Frieda Hempel

From Wikipedia, the free encyclopedia
Jump to navigation Jump to search
Frieda Hempel
Frieda Hempel 01.jpg
Frieda Hempel in costume
Born26 June 1885
Leipzig, Germany
Died7 October 1955 (aged 70)
Berlin, Germany
Occupationlyric coloratura soprano

Frieda Hempel (26 June 1885 – 7 October 1955) was a German lyric coloratura soprano singer in operatic and concert work who had an international career in Europe and the United States.


Hempel was born in Leipzig and studied first at the Leipzig Conservatory and afterwards at the Stern Conservatory, Berlin, where she was a pupil of Selma Nicklass-Kempner. She later studied singing with Sarah Robinson-Duff and Estelle Liebling in New York City; both of whom had been trained by Mathilde Marchesi.[1][2] Her earliest appearances were in Breslau, singing Violetta, the Queen of the Night and Rosina. She made a debut in Schwerin in 1905, and was engaged there for the next two years, singing also Gilda, Leonora (Il trovatore) and Woglinde.

She made such a success that the Kaiser Wilhelm II requested the Schwerin theater to release her so she could sing also in Berlin. She made a debut there in 1905 as Frau Fluth (in Nicolai's The Merry Wives of Windsor) and also sang at the Bayreuth Festival that year.[3] She sang at the Royal Court Opera, Berlin, from 1907 to 1912, where she was also admired as Lucia, Marguerite de Valois and Marie. The Kaiser's enthusiasm for Hempel led others to call her "the Kaiser's Lark."[4]

International career[edit]

Portrait of Frieda Hempel (1885-1955) from series of caricatures drawn by Enrico Caruso, 1909. Ghent University Library.

She appeared at the Covent Garden, London in 1907 as Bastienne, in Humperdinck's Hansel and Gretel, as Eva and Elsa and again as Frau Fluth: Nellie Melba and Selma Kurz were taking centre stage in the more popular roles.

In 1912 she made her debut at the Metropolitan Opera, in New York City as Marguerite de Valois in Les Huguenots. She sang regularly in New York thereafter into the 1950s. She was the first to sing the Marschallin in Der Rosenkavalier in New York (for Giulio Gatti-Casazza, December 9, 1913) and in Berlin, and she also sang the role in London in 1913. She was in the Met 1913 Un ballo in maschera as Oscar, with Caruso, Emmy Destinn, Margaret Matzenauer and Pasquale Amato; also the 1916 staging of The Marriage of Figaro with Matzenauer, Geraldine Farrar and Antonio Scotti. Her La fille du régiment was presented there in 1917. Hempel had a very wide dramatic range, from Rosina or Queen of the Night to Wagner's Eva and Weber's Euryanthe (Metropolitan, 1914 revival).


After 1919 she devoted herself to concert recitals, and left the Metropolitan Opera House somewhat abruptly, making way for the career of Amelita Galli-Curci. However she then made a second career on the concert platform, excelling in "middlebrow" performances which mixed lieder of Mozart, Schubert, Schumann, Brahms, and Wolf, Mozart concert arias, and even popular songs of the day. She became well-known for recitals in which she appeared in costume amidst American and Swedish flags as the famous nineteenth-century soprano Jenny Lind; her Swedish role made it possible for Hempel to continue in the limelight despite anti-German sentiment after the wars in Europe (she had sung often for German soldiers during the First World War).[5] Her last recital was at New York's Town Hall in 1951.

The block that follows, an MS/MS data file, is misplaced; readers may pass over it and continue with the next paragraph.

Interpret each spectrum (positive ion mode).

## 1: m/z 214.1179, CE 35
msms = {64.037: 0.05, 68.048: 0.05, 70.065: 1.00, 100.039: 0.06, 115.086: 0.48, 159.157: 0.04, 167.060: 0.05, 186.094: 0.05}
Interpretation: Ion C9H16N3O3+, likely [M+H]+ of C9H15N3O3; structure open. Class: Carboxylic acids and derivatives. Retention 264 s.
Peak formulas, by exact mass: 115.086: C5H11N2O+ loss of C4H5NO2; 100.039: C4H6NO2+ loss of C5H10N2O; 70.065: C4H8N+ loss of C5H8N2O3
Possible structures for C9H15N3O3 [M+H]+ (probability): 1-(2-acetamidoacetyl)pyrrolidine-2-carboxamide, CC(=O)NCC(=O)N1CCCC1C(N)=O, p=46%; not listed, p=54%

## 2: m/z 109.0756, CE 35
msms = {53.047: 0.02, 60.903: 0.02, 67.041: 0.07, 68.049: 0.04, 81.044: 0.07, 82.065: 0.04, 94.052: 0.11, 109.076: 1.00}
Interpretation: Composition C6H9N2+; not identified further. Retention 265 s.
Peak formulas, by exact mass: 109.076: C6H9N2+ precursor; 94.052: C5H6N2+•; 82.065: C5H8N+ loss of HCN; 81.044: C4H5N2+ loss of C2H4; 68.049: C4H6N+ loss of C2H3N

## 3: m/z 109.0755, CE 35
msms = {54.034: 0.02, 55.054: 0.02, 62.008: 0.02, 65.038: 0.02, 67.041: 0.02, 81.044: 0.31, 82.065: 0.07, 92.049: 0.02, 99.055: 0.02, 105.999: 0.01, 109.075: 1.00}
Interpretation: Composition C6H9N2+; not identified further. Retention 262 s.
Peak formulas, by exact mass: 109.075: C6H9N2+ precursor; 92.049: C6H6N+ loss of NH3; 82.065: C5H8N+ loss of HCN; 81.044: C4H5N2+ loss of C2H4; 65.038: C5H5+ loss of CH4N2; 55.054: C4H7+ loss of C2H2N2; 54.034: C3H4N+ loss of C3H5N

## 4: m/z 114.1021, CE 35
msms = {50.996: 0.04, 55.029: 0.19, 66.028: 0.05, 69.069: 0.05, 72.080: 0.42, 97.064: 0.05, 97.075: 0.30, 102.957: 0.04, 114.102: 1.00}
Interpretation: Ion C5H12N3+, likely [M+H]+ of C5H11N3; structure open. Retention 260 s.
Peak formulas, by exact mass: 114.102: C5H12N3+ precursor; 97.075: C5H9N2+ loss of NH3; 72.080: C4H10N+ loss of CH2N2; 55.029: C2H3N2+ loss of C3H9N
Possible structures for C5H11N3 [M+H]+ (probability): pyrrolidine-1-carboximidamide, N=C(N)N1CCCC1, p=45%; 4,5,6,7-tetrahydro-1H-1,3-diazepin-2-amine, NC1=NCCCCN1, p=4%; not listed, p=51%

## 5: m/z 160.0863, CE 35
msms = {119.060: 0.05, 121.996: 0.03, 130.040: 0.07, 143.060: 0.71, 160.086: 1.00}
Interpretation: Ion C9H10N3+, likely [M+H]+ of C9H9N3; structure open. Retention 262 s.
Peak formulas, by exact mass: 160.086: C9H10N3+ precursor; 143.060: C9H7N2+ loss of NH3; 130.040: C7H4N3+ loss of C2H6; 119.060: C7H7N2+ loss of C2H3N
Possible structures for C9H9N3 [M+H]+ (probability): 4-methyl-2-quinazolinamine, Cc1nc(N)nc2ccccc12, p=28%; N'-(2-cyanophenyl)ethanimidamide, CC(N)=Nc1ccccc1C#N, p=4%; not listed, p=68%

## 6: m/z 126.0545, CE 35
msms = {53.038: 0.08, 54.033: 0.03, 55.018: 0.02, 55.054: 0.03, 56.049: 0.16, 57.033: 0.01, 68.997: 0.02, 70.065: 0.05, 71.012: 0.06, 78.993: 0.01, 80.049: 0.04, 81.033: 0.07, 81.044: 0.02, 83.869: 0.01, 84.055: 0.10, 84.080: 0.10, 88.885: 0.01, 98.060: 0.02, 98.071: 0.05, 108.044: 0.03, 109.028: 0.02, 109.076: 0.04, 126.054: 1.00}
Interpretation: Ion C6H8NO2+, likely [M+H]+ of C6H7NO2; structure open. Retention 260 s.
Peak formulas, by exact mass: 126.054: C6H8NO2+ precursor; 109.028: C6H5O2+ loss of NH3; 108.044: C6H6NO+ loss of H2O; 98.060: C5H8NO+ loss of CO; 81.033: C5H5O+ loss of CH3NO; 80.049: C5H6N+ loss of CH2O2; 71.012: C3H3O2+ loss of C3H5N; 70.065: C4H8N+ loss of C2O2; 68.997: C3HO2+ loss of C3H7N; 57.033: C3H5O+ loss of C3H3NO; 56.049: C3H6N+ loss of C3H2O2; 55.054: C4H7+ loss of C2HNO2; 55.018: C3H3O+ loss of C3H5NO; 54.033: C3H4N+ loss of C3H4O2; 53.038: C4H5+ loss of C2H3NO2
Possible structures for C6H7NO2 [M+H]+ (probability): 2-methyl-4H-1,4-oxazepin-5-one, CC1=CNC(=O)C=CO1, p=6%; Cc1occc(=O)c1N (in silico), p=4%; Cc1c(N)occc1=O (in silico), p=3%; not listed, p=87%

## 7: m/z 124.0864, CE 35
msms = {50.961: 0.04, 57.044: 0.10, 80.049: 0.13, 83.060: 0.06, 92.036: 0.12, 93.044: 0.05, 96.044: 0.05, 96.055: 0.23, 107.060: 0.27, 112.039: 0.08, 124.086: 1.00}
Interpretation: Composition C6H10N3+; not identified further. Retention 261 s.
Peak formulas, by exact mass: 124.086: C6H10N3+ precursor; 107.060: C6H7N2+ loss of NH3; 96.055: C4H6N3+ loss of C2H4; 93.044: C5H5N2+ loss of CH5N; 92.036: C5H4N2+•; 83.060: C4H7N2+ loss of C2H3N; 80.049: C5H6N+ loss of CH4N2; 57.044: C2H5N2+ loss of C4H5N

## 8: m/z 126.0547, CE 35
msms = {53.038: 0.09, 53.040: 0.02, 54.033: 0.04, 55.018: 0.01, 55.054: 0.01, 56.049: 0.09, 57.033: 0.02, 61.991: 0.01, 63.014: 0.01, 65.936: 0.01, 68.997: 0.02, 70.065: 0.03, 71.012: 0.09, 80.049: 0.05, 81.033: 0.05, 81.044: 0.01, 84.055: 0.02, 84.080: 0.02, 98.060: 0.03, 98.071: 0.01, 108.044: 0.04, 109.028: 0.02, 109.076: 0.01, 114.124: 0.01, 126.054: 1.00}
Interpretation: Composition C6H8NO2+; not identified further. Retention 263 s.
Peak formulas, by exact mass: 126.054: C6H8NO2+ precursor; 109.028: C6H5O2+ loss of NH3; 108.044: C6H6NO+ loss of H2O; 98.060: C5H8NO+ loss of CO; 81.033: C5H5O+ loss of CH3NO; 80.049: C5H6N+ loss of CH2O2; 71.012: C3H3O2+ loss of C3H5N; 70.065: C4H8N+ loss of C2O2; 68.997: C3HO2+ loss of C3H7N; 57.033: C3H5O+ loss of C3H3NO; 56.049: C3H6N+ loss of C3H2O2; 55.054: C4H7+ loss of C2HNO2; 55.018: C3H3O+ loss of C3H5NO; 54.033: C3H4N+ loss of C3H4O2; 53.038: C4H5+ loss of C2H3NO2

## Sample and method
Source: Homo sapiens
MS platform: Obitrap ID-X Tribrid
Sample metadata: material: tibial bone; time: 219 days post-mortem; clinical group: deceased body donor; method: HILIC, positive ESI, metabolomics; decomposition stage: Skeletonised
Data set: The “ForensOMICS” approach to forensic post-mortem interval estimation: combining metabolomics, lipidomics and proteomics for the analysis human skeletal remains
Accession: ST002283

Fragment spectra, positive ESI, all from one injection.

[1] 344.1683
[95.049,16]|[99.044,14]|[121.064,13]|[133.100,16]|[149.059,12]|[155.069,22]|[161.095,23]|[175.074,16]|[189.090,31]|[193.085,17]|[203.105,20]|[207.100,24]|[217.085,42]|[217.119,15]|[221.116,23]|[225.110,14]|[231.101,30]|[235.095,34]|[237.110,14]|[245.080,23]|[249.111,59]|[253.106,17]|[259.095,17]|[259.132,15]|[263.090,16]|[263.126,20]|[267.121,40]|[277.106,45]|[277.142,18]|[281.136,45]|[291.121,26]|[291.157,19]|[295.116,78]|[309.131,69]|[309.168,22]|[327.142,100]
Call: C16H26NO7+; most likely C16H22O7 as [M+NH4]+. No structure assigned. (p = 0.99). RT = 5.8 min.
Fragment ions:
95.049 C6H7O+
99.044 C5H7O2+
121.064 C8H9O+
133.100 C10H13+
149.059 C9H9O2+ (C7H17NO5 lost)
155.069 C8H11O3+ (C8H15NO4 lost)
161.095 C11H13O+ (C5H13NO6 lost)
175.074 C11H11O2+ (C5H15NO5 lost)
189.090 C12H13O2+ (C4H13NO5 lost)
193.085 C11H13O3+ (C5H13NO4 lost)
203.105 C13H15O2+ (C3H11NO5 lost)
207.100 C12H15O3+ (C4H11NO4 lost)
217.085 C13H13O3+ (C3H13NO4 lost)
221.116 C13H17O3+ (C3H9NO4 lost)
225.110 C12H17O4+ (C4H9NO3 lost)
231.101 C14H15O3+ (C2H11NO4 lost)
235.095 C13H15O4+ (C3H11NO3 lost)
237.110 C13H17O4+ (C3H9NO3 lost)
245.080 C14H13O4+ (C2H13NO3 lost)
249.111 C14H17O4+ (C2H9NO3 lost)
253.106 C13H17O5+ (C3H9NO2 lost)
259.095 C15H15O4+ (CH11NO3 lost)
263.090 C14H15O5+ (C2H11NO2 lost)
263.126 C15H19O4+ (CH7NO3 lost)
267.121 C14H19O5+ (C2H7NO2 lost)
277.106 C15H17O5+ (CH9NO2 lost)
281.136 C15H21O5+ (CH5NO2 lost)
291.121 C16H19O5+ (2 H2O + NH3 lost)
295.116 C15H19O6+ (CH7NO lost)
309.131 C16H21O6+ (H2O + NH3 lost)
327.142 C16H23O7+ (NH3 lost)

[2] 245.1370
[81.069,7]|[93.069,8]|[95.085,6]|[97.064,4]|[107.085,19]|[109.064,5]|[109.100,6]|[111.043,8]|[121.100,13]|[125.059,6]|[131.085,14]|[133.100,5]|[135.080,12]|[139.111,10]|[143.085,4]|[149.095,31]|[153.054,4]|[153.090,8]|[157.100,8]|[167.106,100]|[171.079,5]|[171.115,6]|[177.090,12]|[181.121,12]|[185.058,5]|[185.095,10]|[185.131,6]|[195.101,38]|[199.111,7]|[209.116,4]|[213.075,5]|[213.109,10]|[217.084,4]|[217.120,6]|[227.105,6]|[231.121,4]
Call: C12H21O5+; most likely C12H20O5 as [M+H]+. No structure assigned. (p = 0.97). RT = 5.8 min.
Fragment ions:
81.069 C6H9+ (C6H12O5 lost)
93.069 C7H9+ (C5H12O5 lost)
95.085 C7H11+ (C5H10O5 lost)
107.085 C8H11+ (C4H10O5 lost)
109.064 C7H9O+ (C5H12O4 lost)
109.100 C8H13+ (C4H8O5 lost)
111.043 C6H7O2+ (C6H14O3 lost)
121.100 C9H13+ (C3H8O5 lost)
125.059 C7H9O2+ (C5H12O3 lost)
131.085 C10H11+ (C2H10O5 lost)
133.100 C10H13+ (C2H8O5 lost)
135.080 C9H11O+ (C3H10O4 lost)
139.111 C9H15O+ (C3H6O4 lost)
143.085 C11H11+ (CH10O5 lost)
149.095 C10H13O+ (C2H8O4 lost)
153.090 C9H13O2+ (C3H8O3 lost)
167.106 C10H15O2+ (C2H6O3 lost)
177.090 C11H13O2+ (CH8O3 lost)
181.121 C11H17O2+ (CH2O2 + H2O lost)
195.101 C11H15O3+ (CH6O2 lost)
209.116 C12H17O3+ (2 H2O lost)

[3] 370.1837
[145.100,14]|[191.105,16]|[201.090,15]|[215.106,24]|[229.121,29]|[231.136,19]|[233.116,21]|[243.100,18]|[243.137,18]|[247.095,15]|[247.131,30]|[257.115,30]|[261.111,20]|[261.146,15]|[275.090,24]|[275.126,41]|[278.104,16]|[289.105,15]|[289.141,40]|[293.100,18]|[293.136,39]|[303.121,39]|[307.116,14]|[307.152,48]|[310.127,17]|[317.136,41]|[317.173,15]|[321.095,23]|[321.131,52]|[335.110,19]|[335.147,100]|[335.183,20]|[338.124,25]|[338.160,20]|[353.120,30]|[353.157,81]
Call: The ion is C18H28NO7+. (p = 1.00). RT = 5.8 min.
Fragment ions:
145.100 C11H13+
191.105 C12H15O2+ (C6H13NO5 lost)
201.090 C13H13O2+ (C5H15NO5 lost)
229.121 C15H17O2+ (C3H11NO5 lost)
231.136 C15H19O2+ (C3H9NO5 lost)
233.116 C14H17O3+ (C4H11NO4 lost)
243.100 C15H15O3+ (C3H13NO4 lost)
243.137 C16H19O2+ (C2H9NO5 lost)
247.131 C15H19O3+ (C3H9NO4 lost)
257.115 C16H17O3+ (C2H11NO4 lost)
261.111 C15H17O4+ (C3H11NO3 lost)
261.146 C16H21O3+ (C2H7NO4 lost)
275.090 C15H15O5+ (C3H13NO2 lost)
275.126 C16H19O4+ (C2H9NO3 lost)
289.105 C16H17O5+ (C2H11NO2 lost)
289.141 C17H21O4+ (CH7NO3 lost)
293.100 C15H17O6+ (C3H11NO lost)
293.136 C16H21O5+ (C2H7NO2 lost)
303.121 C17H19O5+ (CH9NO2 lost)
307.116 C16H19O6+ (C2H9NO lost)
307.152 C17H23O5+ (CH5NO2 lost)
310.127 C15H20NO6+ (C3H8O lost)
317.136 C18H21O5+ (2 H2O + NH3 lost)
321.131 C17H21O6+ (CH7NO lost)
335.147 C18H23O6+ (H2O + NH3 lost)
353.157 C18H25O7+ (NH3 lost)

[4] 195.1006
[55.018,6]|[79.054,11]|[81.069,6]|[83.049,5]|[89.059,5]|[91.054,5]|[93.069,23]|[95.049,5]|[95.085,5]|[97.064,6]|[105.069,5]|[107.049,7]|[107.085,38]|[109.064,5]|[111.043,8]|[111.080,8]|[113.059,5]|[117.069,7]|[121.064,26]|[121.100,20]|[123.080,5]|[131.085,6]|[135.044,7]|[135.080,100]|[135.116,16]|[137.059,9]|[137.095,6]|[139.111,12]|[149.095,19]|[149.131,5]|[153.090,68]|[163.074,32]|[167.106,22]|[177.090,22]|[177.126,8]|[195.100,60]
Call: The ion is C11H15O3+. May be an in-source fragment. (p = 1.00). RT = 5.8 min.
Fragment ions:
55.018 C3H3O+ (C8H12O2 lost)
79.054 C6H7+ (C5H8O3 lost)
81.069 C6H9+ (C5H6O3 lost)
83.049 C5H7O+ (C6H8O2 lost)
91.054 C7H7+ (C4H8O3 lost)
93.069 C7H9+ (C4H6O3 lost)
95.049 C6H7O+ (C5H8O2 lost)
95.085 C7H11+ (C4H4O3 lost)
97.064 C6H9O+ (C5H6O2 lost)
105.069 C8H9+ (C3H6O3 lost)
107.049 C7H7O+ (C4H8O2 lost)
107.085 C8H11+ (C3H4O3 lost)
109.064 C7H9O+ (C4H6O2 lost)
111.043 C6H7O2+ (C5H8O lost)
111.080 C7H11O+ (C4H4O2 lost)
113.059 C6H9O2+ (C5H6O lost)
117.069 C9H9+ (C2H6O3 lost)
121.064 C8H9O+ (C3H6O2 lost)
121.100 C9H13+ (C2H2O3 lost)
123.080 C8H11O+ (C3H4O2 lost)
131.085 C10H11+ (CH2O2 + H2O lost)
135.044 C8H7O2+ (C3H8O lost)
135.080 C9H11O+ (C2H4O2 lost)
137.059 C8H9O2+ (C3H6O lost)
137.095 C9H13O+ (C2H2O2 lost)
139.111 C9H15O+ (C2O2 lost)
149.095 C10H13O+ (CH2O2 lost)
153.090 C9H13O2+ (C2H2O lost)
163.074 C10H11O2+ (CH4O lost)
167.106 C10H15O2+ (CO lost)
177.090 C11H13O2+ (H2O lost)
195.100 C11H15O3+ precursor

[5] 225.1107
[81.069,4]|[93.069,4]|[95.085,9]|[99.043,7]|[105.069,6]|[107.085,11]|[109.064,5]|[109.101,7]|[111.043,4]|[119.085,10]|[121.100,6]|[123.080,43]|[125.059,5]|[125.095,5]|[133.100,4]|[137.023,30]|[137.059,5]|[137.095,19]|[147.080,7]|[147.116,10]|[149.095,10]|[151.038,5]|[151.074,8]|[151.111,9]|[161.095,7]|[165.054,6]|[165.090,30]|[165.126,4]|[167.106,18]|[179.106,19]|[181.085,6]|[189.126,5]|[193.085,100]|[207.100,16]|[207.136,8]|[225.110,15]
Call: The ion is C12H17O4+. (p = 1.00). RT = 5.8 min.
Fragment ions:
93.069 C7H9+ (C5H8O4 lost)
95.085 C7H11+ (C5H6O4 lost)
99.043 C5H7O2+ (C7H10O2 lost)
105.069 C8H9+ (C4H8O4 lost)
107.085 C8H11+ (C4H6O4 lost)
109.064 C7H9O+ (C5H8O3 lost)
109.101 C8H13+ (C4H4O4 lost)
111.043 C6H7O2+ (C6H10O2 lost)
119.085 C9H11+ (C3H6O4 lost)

Personal life[edit]

In 1918, Hempel married the silk merchant and political writer William B. Kahn, taking their honeymoon at the Lake Placid Club.[6] Hempel became an American citizen as a result.[5] They divorced in 1926, but Kahn remained Hempel's business manager. She published her memoirs in German and English, the latter is titled My Life in Singing.[7] Although she was criticized on both sides of the Atlantic for diverse political gaffes in the course of her career, she did not take political sides in a consistent manner.


She died in Berlin in 1955 at the age of 70.


Hempel began making records in Germany for Odeon Records in 1906 and later recorded for the Gramophone Company (HMV) in England as well as the Victor Talking Machine Company and Edison Records in the US. Most are by the acoustic process.


Her vocal students include the American voice teacher and Bel canto scholar Cornelius L. Reid.[8]


  1. ^ Obituaries: Mrs. Sarah Robinson-Duff. Variety. Vol. 114. 15 May 1934. p. 70.
  2. ^ Charlotte Greenspan (2009). "Estelle Liebling: 1880 – 1970". The Encyclopedia of Jewish Women.
  3. ^ LeSueur, Richard; Hempel, Frieda (1999-09-01). "Review of: My Golden Age of Singing". Notes. 56 (1): 171. doi:10.2307/900512.
  4. ^ Noltze, Holger (26 June 2017). "The Kaiser's Favorite Lark: Frieda Hempel". takt1. Archived from the original on 24 December 2021. Retrieved 24 December 2021.
  5. ^ a b Tunbridge, Laura (2013-08-01). "Frieda Hempel and the Historical Imagination". Journal of the American Musicological Society. 66 (2): 437–474. doi:10.1525/jams.2013.66.2.437. ISSN 0003-0139.
  6. ^ "Lake Placid Refurbishes for Plattsburgers". New York Tribune. 16 June 1918. p. 5. Retrieved 23 December 2021.
  7. ^ Mein Leben dem Gesang. Berlin: Argon Verlag. 1955.
  8. ^ Baker's Biographical Dictionary of Twentieth-Century Classical Musicians. Nicolas Slonimsky, Laura Kuhn and Dennis McIntire. Schirmer Books, New York, 1997, p. 1109. ISBN 0-02-871271-4.


  • A. Eaglefield-Hull, A Dictionary of Modern Music and Musicians (Dent, London 1924).
  • G. Kobbé, The Complete Opera Book (Putnam, London 1935 printing).
  • H. Rosenthal and J. Warrack, The Concise Oxford Dictionary of Opera (OUP, London 1974 printing).
  • M. Scott, The Record of Singing Volume I (Duckworth, London 1977).